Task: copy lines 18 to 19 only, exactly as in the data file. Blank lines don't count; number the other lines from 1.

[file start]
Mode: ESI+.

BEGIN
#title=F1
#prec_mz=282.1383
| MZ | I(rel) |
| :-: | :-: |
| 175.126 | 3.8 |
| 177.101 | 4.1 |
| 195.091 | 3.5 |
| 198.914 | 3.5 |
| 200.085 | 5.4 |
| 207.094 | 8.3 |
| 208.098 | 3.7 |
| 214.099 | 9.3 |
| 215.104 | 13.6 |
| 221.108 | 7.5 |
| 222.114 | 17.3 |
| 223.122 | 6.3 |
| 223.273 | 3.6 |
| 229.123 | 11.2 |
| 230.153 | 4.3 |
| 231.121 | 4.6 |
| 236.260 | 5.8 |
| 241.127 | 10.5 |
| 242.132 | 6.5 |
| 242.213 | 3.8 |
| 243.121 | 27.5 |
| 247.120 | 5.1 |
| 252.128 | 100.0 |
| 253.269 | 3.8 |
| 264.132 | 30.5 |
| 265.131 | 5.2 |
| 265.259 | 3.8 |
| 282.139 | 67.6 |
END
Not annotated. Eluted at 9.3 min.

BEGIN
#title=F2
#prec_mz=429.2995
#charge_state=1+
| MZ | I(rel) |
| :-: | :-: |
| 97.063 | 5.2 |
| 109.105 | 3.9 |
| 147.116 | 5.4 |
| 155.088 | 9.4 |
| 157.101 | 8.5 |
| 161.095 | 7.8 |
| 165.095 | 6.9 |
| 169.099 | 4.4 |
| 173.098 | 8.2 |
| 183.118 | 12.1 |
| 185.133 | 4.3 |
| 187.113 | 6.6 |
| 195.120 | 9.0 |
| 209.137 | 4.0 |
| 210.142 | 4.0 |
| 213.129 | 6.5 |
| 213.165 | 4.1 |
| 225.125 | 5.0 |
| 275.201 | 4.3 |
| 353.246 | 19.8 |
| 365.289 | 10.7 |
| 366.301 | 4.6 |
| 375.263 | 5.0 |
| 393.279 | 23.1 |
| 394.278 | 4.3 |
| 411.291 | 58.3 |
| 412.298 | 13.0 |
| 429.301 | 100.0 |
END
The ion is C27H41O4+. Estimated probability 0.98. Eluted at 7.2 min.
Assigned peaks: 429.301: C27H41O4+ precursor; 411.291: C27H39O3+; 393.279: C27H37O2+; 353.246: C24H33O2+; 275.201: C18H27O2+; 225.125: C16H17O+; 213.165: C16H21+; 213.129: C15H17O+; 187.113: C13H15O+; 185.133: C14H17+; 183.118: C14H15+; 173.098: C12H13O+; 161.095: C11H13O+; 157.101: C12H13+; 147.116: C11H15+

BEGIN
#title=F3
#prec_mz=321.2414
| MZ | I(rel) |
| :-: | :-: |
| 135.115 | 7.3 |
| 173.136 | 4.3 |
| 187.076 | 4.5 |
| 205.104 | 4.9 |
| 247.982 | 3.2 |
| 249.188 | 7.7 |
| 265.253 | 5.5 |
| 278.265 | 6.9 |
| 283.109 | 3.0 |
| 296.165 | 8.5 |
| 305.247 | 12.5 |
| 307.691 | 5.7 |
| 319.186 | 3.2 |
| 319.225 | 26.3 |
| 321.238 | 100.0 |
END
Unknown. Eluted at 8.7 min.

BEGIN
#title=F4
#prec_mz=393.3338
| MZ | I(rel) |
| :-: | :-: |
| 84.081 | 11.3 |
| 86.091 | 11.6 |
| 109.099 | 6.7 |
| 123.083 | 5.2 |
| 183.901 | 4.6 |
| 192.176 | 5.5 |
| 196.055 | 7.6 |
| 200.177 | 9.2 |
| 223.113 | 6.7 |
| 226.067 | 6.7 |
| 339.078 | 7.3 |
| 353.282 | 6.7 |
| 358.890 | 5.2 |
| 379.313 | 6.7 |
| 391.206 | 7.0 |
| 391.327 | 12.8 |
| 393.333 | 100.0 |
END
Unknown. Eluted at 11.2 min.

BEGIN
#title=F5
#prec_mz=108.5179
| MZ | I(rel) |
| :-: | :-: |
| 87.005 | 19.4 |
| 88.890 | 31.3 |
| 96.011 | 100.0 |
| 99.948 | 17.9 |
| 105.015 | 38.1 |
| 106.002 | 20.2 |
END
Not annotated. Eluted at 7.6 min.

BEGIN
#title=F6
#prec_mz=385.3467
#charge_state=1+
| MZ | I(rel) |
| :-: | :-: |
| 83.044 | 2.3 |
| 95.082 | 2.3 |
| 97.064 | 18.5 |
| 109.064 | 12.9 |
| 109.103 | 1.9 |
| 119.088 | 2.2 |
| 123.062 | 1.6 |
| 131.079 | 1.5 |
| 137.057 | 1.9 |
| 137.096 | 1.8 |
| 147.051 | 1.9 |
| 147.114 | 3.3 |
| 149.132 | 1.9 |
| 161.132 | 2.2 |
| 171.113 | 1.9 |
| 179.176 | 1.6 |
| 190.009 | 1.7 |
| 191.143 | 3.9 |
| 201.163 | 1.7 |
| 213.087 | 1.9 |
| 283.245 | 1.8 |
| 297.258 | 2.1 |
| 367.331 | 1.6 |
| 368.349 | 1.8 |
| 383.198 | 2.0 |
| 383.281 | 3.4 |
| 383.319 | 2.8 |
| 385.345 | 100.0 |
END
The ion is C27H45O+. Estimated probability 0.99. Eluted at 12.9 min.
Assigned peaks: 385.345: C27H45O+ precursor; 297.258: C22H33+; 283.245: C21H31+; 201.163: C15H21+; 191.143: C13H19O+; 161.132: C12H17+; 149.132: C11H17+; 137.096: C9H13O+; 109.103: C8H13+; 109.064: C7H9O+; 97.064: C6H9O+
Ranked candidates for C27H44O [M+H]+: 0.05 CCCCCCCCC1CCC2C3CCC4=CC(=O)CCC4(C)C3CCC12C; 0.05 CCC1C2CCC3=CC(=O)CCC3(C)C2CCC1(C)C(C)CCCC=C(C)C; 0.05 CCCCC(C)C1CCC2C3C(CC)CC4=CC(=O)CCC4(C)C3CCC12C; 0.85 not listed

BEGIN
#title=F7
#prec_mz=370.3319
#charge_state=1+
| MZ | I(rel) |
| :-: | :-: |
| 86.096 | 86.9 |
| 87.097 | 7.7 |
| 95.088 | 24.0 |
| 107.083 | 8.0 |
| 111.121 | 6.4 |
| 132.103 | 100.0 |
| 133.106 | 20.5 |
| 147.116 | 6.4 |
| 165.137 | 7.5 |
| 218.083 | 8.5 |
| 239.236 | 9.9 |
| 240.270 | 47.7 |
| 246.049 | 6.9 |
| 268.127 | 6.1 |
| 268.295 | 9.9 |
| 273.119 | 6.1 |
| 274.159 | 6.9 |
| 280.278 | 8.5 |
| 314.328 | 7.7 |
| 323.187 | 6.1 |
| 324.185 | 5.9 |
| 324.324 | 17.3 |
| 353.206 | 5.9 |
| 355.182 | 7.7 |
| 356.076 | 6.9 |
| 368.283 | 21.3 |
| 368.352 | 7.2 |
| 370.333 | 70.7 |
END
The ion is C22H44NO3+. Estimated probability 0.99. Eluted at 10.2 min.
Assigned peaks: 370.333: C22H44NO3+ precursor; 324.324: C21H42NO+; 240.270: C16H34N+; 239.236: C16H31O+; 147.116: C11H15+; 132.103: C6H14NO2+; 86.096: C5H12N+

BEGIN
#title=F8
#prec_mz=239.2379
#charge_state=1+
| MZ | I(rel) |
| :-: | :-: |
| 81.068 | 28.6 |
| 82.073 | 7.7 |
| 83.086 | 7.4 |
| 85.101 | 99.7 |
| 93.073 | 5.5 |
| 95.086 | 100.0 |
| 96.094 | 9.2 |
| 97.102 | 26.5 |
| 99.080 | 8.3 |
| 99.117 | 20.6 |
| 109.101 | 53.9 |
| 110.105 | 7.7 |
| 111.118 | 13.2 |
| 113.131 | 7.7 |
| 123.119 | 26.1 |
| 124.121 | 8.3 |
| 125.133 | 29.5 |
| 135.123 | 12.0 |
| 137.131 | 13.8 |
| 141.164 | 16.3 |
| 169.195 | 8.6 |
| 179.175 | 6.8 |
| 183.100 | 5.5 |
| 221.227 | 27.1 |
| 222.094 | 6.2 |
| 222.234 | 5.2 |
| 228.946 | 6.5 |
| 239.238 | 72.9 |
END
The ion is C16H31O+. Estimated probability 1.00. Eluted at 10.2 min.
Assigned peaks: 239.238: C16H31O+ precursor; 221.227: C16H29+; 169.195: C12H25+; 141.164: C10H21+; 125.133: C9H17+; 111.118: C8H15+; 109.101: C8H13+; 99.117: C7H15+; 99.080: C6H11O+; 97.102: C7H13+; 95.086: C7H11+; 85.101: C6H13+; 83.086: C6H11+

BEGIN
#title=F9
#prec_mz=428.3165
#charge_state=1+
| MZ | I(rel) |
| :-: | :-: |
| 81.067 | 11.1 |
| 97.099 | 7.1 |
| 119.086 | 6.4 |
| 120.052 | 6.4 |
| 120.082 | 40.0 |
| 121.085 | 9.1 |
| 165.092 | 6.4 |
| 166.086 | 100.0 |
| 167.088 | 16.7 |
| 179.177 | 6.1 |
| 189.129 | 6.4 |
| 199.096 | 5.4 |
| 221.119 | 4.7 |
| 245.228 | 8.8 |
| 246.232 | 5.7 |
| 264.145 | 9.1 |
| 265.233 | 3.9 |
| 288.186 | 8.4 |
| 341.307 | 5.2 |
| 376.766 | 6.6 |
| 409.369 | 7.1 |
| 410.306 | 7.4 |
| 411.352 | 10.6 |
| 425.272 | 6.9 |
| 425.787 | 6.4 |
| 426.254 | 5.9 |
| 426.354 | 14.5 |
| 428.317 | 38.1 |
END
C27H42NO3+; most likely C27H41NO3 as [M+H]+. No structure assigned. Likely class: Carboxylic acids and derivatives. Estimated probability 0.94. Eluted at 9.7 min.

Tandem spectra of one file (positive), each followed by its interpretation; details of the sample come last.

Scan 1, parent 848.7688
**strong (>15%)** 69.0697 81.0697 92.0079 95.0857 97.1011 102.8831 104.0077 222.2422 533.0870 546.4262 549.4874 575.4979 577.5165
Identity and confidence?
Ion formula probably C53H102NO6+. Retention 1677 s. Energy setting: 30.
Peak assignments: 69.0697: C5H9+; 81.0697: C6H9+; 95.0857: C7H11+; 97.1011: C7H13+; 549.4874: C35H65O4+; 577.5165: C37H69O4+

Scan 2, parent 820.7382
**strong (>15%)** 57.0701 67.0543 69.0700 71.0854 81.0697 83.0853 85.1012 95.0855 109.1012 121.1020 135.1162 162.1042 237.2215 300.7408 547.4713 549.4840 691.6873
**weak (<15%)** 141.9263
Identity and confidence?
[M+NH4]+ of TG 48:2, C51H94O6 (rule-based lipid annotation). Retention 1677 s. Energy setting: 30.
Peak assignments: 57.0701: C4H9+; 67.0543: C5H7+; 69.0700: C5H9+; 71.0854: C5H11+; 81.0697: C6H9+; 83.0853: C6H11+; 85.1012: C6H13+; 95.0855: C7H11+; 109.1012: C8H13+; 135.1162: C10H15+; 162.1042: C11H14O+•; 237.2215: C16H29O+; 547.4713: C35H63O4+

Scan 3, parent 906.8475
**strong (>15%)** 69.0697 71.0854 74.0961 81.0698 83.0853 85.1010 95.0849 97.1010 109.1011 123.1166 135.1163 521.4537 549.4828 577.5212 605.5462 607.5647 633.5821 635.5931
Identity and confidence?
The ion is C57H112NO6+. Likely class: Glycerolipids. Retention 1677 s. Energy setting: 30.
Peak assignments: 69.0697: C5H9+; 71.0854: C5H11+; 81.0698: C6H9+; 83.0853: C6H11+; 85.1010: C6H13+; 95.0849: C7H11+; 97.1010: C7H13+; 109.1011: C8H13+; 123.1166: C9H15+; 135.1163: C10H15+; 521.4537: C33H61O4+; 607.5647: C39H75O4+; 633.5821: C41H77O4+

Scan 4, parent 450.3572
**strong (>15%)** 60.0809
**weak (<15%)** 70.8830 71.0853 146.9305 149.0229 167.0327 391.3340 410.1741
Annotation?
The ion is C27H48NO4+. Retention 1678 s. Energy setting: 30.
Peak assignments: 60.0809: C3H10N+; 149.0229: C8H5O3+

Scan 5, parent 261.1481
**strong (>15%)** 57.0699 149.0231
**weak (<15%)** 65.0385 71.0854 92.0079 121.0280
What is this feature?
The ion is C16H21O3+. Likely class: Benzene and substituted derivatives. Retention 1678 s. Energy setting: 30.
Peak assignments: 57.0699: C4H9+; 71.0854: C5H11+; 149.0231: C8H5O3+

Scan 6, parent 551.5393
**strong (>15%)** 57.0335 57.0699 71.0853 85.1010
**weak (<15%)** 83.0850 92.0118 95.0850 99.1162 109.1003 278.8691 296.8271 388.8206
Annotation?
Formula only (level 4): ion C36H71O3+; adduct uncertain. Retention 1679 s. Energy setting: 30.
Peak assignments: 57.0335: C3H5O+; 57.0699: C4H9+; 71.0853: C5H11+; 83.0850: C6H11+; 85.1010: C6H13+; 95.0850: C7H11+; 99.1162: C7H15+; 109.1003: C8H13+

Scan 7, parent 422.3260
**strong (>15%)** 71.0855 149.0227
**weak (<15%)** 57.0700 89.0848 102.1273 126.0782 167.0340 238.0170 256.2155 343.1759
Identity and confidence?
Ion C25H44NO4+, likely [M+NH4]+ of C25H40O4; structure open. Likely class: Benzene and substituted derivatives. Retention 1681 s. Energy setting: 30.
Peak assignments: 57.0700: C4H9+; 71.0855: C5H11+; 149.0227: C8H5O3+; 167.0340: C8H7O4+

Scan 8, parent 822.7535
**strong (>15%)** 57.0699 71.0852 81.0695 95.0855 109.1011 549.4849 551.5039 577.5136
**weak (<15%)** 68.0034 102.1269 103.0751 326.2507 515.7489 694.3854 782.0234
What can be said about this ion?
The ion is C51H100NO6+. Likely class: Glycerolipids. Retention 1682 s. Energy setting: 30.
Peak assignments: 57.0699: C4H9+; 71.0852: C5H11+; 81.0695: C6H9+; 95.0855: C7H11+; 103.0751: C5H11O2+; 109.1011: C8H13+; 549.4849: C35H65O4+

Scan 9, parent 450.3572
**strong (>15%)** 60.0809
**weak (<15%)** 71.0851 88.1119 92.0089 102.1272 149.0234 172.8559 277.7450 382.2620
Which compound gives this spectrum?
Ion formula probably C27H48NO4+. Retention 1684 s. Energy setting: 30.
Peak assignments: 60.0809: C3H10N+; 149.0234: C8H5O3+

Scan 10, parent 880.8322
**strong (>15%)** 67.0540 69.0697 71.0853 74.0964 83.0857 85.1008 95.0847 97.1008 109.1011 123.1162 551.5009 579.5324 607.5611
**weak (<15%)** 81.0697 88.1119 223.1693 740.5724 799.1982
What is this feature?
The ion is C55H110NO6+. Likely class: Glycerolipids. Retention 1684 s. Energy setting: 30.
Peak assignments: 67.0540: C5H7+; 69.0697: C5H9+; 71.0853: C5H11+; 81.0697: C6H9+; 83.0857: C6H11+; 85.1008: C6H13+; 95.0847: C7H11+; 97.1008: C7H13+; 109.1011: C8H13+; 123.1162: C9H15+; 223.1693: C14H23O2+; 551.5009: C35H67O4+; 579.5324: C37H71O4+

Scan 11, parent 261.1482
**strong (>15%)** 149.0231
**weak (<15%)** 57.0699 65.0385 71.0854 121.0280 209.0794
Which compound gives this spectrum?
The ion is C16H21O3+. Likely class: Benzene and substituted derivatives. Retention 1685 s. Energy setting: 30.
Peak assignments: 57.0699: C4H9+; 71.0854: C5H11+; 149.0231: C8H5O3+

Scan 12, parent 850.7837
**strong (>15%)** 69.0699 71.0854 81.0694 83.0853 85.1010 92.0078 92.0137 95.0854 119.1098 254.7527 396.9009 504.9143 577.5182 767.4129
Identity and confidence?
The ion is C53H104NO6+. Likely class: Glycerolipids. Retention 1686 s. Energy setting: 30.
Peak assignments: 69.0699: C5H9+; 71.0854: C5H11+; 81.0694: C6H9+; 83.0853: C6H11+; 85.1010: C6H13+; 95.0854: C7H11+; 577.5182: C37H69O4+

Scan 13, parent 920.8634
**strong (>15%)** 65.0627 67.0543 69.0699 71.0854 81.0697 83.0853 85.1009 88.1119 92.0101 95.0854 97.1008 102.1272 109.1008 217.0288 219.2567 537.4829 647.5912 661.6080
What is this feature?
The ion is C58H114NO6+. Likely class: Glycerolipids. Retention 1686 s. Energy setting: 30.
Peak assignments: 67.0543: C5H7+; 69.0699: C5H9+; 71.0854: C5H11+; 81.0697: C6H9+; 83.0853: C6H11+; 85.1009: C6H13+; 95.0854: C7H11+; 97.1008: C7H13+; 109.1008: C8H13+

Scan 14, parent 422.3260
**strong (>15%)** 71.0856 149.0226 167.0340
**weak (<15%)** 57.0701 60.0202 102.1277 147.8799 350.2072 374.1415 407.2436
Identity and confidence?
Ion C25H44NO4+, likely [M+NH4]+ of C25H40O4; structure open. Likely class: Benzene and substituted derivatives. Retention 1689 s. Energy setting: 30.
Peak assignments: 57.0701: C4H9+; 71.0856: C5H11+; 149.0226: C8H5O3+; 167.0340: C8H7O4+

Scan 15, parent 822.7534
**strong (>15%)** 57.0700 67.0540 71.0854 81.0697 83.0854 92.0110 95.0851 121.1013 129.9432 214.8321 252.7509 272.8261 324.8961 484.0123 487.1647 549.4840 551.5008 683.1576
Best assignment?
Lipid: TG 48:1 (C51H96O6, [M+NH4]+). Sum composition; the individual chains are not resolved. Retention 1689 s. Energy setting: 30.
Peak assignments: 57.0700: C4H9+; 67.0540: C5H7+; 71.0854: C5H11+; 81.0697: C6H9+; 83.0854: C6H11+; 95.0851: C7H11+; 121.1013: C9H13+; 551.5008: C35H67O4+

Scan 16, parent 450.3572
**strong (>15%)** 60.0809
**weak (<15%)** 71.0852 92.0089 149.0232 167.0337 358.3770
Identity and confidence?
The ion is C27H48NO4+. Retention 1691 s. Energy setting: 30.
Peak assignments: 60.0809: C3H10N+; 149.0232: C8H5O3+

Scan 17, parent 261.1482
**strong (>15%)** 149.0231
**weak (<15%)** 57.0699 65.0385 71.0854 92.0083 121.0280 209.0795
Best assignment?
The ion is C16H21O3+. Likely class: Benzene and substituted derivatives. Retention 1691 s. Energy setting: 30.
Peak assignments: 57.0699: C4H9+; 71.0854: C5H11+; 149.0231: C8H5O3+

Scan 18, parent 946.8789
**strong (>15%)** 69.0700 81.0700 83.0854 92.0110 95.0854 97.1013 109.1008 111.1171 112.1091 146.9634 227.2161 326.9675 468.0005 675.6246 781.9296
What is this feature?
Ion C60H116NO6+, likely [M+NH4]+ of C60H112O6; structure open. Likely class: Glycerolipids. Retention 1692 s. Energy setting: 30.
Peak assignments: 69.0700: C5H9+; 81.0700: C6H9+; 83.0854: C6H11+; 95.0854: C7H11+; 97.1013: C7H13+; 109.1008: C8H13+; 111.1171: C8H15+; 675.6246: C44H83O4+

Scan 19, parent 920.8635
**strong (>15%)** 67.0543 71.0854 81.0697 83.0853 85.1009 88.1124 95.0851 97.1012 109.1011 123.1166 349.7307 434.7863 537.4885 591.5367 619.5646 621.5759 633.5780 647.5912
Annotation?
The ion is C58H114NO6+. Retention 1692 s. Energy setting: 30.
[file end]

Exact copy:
| 223.122 | 6.3 |
| 223.273 | 3.6 |